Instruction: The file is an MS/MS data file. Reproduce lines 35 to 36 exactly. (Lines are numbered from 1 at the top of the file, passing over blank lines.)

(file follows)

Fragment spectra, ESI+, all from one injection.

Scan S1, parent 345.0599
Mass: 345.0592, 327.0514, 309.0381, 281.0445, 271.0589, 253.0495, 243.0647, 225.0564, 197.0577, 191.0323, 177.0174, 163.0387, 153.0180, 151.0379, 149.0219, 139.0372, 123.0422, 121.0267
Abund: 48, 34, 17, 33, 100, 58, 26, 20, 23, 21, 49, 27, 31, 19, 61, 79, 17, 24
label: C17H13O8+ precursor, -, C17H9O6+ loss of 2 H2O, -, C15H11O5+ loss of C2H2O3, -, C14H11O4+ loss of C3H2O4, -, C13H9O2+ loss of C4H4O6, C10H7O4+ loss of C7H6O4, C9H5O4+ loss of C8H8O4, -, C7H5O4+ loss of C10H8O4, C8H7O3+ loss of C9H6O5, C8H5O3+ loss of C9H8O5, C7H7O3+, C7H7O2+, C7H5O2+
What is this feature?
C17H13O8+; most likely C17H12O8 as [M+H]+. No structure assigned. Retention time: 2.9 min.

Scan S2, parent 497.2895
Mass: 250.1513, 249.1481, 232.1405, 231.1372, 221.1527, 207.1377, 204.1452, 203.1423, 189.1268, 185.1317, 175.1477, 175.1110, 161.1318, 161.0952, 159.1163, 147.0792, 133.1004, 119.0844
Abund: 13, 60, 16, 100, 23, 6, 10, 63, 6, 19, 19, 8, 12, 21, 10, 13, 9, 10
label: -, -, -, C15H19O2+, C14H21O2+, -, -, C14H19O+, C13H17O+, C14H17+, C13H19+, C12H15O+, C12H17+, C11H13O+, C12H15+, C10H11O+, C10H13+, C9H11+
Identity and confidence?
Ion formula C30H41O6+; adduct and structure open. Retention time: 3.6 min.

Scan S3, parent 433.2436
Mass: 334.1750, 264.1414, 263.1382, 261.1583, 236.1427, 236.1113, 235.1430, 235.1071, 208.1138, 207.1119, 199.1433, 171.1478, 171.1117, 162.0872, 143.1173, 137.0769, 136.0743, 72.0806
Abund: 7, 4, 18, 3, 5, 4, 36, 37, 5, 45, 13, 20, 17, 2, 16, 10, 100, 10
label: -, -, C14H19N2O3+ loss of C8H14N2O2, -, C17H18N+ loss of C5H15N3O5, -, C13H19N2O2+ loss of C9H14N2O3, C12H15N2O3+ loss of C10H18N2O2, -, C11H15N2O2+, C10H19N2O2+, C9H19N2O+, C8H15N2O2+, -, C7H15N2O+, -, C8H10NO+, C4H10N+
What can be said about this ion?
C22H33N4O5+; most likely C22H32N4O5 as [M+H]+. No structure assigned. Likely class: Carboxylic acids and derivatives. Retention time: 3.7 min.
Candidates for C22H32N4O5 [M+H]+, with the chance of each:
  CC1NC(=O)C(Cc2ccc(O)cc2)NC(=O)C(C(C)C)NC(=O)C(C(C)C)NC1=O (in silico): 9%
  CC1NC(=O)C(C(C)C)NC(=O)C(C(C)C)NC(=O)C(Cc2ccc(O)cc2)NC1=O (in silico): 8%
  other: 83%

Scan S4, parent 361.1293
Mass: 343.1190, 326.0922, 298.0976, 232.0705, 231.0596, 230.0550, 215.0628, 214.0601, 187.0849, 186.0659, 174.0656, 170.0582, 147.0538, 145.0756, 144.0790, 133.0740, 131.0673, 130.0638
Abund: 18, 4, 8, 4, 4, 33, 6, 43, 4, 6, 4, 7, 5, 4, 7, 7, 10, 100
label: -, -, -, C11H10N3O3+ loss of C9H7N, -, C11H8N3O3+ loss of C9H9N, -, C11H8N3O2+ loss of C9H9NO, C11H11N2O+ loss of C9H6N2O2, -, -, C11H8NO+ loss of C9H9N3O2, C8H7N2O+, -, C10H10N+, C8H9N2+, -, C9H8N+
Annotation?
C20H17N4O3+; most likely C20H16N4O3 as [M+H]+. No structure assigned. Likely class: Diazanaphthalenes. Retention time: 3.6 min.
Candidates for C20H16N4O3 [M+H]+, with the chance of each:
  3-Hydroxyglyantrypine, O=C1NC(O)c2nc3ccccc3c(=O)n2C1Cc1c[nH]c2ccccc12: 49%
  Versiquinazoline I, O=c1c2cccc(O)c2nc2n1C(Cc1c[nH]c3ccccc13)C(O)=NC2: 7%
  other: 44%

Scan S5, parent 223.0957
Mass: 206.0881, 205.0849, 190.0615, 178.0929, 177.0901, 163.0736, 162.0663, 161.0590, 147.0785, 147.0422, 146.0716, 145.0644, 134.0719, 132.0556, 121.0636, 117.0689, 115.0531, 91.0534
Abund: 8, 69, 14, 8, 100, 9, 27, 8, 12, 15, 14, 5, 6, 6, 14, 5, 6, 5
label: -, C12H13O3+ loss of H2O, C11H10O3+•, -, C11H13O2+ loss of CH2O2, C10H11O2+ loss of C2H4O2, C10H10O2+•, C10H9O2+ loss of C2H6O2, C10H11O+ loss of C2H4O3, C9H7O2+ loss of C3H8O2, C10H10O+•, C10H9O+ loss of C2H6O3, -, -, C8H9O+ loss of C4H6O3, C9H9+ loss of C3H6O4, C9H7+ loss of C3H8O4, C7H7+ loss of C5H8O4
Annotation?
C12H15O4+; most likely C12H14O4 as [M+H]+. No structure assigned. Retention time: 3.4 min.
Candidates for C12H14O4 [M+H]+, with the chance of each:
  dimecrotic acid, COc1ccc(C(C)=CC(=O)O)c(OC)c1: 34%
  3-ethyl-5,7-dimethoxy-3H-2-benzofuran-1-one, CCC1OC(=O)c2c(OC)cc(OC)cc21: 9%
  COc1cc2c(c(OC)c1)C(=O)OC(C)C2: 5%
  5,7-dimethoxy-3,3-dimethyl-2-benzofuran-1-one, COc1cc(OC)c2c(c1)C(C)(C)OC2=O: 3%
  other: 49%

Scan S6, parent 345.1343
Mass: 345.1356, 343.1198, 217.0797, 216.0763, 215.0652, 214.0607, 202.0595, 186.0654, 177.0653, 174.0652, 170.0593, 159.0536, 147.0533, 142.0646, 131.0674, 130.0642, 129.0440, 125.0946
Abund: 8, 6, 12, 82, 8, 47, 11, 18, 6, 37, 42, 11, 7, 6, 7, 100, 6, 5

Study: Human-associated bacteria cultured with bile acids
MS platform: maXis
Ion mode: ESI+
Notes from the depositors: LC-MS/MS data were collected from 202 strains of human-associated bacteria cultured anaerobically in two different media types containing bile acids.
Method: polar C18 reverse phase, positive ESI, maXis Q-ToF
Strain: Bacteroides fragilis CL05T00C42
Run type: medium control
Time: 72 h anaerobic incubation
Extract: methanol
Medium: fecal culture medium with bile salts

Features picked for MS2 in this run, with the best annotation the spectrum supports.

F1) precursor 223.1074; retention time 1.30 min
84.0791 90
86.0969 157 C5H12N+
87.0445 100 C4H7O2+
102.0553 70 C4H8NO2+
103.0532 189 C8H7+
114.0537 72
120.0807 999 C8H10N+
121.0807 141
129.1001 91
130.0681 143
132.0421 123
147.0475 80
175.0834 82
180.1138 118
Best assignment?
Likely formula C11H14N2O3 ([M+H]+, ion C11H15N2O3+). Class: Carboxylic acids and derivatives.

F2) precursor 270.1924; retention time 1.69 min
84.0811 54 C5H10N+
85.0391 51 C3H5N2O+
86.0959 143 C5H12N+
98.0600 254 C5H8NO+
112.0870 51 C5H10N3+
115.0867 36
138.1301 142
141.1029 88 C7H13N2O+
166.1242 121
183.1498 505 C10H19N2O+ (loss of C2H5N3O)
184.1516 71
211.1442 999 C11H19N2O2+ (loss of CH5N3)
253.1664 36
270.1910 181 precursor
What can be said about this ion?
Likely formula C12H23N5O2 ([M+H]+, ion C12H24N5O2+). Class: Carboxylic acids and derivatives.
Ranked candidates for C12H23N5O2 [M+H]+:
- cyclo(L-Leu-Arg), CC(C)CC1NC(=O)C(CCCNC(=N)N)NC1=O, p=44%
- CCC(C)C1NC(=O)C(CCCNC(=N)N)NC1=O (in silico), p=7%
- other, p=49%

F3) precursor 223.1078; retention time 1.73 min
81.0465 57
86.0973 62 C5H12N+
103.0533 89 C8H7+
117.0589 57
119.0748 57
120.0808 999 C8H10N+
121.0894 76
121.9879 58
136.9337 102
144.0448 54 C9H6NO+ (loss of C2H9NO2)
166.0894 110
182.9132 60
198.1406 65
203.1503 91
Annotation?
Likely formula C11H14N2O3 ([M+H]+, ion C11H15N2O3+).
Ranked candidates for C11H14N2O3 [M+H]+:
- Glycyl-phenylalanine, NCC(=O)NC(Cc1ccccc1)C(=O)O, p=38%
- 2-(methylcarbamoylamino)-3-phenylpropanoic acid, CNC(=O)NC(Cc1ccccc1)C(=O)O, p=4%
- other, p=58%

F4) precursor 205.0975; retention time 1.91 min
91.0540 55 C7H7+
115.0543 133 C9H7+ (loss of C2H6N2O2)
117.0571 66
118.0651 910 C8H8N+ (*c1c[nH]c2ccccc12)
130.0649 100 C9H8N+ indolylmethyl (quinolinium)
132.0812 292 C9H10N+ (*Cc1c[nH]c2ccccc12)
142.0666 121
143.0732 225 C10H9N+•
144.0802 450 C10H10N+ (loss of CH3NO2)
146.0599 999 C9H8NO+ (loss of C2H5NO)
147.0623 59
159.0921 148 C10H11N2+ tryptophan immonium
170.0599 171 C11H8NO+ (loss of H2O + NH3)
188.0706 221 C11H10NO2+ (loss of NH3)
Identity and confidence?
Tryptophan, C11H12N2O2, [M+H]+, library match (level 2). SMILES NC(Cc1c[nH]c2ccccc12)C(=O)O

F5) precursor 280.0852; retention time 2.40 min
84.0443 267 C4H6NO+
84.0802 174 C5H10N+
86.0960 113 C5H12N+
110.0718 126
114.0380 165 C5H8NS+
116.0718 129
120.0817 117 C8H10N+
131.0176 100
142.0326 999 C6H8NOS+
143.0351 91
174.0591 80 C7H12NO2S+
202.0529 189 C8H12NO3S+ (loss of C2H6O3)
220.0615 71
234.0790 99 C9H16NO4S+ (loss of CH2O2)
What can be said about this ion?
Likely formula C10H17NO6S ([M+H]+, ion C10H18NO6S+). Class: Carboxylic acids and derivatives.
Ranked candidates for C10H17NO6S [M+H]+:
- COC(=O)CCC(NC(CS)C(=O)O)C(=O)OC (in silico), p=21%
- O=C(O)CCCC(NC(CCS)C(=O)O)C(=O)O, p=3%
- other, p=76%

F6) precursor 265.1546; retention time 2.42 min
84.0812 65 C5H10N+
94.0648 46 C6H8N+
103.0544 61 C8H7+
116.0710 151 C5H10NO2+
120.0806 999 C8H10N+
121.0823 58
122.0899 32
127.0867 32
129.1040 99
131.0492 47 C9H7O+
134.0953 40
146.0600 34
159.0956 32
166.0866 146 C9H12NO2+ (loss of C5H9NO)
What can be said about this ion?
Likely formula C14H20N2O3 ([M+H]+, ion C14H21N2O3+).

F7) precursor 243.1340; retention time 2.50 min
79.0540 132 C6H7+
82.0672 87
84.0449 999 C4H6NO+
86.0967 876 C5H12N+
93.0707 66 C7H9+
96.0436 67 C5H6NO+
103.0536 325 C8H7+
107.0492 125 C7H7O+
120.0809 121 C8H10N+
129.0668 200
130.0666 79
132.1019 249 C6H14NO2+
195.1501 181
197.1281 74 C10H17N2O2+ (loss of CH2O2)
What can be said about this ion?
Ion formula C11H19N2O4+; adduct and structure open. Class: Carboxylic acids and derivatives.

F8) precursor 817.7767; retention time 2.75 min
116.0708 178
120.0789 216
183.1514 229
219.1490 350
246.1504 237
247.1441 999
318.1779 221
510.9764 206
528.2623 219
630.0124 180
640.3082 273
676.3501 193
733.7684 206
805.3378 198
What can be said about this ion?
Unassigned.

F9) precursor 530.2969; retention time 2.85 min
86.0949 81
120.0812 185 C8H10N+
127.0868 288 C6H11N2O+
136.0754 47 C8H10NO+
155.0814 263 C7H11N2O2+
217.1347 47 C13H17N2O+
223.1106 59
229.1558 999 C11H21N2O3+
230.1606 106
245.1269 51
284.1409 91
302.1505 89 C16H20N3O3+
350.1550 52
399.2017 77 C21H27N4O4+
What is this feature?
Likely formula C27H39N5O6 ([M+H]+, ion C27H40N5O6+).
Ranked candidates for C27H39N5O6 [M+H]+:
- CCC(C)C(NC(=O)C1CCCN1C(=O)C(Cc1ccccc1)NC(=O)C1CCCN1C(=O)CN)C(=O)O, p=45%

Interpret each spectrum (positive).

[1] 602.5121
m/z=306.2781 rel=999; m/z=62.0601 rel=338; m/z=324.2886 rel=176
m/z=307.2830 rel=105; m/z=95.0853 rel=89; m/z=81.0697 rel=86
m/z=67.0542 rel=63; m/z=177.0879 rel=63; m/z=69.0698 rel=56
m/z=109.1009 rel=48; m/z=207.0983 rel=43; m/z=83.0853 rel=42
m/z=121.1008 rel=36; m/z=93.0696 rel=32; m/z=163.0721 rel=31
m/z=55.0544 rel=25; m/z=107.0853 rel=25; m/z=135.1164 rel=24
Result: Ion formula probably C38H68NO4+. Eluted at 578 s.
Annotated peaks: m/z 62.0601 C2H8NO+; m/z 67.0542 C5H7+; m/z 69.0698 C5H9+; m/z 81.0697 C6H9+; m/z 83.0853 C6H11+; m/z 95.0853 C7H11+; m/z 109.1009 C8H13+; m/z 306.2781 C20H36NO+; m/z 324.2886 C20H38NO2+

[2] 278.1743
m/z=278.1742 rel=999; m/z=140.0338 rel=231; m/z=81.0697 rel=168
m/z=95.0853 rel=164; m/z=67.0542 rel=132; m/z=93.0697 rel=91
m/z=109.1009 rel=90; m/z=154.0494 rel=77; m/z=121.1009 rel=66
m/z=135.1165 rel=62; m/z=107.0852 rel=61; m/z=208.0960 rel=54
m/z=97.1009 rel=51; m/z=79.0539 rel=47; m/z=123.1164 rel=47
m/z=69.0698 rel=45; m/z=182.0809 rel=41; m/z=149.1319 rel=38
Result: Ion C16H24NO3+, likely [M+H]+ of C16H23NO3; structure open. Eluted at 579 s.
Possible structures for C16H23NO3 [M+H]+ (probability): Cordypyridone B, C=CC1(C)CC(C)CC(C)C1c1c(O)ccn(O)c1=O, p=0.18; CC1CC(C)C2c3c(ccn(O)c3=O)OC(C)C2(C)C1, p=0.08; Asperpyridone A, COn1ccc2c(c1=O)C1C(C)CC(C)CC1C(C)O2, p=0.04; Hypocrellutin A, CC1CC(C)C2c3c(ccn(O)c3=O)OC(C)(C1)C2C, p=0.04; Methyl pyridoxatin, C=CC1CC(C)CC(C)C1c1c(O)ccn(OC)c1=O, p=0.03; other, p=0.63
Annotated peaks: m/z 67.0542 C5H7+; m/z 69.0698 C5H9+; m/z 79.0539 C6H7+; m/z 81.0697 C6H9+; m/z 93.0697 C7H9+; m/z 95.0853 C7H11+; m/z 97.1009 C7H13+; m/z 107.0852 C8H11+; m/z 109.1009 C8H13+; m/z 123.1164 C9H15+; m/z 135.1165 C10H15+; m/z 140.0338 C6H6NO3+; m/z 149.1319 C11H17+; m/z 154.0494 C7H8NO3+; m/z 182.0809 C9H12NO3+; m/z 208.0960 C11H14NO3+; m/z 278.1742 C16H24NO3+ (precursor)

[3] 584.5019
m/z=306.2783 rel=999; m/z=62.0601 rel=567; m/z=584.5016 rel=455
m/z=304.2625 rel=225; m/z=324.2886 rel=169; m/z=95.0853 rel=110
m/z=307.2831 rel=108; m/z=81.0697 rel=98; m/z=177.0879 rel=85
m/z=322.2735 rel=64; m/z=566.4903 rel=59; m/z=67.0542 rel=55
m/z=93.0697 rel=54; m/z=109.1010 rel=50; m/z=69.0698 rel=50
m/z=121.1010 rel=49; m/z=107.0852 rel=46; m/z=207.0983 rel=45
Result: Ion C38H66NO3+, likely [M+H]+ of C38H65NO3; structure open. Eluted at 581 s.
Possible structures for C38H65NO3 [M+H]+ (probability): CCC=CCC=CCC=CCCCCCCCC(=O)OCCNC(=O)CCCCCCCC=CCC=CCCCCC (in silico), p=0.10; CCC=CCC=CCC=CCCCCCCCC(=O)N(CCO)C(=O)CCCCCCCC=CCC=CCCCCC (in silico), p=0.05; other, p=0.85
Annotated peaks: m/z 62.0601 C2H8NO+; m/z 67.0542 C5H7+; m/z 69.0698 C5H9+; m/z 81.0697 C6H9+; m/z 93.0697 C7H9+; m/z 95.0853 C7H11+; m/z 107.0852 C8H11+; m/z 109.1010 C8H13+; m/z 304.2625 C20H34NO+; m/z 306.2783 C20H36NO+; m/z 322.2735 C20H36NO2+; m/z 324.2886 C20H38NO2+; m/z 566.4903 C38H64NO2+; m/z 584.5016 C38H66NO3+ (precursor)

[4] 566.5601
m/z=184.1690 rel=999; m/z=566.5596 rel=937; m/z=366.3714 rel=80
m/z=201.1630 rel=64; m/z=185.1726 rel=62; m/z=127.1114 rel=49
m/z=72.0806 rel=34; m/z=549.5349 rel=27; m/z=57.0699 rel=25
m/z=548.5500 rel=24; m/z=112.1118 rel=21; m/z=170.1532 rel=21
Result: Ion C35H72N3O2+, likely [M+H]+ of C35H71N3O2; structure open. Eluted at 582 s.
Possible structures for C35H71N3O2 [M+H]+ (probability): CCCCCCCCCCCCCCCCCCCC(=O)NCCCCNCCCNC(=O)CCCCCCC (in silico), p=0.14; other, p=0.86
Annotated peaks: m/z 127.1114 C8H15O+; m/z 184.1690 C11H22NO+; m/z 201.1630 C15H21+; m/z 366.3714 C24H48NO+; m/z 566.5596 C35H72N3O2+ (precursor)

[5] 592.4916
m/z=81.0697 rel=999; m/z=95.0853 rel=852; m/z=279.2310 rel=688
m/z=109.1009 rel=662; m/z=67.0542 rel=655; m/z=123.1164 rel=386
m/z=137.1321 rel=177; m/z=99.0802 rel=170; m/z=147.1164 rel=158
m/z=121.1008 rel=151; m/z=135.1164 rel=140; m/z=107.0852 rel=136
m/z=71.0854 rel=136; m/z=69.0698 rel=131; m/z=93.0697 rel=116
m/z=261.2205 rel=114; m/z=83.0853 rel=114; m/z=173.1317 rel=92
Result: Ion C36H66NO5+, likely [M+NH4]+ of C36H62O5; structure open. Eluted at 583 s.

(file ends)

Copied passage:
Mass: 206.0881, 205.0849, 190.0615, 178.0929, 177.0901, 163.0736, 162.0663, 161.0590, 147.0785, 147.0422, 146.0716, 145.0644, 134.0719, 132.0556, 121.0636, 117.0689, 115.0531, 91.0534
Abund: 8, 69, 14, 8, 100, 9, 27, 8, 12, 15, 14, 5, 6, 6, 14, 5, 6, 5